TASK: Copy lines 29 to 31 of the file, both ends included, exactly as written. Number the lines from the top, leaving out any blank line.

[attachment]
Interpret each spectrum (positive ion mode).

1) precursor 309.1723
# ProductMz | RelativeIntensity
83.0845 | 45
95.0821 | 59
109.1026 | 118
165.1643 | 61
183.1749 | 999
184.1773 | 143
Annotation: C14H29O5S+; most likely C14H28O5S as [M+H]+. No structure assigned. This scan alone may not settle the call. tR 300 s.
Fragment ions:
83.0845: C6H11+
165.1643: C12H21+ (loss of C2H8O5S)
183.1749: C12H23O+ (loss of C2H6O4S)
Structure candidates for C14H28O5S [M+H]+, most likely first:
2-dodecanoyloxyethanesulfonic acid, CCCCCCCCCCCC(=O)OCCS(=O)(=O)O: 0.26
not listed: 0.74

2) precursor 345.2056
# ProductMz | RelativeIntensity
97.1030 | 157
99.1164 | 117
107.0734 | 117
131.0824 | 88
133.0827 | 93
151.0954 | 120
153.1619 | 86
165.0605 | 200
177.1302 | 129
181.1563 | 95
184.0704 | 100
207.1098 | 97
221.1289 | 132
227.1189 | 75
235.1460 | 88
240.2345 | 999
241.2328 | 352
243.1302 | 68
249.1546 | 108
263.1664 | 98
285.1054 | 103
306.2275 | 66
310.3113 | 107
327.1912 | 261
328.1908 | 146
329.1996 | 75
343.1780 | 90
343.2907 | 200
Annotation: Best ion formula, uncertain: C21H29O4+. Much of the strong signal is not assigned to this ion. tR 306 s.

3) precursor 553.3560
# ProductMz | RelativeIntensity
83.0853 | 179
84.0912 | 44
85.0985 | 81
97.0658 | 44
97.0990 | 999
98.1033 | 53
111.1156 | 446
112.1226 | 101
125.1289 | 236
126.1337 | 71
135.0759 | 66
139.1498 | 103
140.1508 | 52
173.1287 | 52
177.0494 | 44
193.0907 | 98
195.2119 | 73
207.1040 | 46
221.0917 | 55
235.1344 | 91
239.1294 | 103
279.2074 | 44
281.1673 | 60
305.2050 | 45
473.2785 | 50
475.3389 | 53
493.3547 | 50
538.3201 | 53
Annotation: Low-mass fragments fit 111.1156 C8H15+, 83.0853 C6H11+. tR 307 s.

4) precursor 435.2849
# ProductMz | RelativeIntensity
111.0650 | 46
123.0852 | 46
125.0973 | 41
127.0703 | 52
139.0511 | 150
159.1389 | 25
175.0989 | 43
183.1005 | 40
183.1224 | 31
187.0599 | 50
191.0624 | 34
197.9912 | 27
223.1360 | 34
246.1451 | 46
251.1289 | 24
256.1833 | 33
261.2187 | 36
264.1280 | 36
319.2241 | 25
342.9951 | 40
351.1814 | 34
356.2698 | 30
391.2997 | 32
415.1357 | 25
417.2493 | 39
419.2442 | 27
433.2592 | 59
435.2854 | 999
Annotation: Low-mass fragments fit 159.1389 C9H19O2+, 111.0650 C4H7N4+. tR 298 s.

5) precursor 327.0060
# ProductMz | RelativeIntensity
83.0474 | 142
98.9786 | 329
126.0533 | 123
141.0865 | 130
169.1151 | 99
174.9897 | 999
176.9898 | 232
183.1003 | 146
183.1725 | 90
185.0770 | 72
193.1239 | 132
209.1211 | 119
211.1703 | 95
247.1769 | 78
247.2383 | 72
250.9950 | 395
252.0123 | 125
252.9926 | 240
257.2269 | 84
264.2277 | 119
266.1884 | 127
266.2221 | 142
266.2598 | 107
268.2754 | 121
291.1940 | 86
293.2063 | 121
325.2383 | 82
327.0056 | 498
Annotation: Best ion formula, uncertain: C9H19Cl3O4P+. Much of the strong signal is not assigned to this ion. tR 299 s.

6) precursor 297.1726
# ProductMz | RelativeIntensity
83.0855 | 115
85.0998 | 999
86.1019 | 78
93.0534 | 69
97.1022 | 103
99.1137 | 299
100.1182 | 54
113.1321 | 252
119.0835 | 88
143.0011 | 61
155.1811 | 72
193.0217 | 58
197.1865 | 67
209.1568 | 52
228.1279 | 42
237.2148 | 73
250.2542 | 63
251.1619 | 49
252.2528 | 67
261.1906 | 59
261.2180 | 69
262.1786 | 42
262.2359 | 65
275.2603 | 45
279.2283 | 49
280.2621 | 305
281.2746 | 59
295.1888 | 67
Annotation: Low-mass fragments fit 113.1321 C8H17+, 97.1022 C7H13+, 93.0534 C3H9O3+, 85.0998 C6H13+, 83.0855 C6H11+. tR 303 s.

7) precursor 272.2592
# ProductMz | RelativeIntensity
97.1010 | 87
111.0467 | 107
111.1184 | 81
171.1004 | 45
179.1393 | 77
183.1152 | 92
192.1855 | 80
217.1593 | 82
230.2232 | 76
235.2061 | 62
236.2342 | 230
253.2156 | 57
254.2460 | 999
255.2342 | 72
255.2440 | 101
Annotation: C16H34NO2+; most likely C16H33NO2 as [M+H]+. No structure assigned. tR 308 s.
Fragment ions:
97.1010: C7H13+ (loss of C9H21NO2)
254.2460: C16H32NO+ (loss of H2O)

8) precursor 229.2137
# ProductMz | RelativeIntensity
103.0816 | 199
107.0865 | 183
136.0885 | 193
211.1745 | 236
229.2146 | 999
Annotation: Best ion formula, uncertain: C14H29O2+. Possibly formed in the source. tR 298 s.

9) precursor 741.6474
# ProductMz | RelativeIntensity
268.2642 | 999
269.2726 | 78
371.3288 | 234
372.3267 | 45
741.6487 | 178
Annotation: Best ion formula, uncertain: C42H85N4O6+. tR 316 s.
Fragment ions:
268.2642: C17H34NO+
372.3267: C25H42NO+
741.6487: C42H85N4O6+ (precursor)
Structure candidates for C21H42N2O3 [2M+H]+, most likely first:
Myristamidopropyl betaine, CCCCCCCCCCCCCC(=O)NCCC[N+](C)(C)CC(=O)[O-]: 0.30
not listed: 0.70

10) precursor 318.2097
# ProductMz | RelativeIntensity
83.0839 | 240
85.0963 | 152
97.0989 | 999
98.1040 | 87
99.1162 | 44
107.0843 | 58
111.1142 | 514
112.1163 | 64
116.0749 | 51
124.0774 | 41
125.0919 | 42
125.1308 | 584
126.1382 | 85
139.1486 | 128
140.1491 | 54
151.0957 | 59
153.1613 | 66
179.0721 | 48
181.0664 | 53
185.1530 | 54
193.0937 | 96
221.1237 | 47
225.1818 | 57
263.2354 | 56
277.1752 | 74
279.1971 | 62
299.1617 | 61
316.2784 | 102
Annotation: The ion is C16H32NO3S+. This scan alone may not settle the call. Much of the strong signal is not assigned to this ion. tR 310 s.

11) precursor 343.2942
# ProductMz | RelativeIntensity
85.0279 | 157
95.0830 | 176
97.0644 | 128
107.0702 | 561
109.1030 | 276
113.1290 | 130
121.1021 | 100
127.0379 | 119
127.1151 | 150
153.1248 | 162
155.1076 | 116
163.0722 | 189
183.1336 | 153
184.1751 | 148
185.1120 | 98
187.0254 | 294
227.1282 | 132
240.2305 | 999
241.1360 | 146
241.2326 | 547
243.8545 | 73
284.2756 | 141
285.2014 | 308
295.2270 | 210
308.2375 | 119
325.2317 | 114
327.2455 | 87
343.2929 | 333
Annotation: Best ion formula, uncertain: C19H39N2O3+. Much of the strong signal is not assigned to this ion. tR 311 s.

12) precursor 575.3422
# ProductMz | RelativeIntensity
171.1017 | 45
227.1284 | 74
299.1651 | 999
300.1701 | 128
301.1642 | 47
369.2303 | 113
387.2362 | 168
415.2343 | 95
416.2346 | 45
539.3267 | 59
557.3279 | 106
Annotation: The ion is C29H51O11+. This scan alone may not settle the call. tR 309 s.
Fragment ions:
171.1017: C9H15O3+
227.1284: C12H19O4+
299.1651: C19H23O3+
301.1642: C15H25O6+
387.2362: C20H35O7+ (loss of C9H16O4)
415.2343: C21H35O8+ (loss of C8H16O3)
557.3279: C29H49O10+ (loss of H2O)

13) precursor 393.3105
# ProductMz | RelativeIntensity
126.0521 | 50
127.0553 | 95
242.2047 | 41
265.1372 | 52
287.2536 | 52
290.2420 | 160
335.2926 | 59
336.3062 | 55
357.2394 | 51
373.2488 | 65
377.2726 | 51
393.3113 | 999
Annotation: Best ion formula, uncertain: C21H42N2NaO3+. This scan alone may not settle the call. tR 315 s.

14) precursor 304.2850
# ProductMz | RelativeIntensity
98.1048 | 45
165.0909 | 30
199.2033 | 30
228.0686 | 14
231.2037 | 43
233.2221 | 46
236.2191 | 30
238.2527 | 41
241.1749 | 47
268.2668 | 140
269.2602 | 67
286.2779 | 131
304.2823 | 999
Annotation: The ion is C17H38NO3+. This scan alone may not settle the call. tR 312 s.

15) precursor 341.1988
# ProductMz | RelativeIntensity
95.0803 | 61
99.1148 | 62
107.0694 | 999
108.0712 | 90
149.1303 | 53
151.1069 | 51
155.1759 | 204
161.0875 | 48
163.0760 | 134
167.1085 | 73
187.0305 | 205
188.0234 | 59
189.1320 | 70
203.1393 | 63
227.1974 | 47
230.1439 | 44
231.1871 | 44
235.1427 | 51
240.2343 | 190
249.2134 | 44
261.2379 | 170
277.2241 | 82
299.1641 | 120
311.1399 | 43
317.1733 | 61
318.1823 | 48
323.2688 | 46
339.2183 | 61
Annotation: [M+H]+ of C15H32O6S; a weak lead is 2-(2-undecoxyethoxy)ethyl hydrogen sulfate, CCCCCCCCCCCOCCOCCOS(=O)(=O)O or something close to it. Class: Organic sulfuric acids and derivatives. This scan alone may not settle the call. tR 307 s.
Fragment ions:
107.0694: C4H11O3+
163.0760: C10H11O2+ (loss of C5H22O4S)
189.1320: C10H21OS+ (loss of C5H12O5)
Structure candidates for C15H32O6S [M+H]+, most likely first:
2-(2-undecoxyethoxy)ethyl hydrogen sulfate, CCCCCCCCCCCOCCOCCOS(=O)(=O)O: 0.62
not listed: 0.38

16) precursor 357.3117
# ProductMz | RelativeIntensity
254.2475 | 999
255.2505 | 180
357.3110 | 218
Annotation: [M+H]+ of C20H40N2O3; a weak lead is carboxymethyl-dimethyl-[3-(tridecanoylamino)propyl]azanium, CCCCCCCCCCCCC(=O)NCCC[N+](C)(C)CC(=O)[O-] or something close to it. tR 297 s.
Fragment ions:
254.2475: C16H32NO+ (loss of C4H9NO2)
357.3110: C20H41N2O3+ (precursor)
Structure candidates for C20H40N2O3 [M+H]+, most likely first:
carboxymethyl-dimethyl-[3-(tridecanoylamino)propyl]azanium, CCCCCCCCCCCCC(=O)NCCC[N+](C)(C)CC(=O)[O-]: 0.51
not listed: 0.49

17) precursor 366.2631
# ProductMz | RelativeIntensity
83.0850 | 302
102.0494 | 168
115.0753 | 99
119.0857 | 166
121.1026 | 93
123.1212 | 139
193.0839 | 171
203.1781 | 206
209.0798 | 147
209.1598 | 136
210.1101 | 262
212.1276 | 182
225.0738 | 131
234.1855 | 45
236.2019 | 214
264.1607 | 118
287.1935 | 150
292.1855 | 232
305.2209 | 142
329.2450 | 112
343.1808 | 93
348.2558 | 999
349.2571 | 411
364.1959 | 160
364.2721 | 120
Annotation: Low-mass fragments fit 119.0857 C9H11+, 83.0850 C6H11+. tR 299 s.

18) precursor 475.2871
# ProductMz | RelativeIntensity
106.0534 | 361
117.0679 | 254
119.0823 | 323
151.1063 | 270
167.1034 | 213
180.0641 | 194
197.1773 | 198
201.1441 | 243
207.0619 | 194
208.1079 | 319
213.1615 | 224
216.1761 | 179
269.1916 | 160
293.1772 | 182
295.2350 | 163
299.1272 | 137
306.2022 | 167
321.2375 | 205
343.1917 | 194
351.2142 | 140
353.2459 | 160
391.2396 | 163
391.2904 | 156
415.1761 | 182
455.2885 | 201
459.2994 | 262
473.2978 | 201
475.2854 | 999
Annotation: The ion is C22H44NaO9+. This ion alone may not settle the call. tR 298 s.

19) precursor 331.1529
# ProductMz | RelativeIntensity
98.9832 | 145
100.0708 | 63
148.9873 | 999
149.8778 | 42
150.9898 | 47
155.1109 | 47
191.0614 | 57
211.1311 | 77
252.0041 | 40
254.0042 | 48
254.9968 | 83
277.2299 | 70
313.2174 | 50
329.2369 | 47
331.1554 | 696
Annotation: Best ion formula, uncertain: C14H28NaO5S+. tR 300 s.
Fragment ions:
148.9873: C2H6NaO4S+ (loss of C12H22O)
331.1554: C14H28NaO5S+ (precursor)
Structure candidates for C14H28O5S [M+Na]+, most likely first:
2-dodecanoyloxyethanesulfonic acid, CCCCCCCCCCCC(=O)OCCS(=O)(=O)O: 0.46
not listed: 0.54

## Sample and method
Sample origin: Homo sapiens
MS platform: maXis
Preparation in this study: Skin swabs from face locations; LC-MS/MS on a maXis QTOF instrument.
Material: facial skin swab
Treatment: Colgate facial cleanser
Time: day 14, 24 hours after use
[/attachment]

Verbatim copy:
181.1563 | 95
184.0704 | 100
207.1098 | 97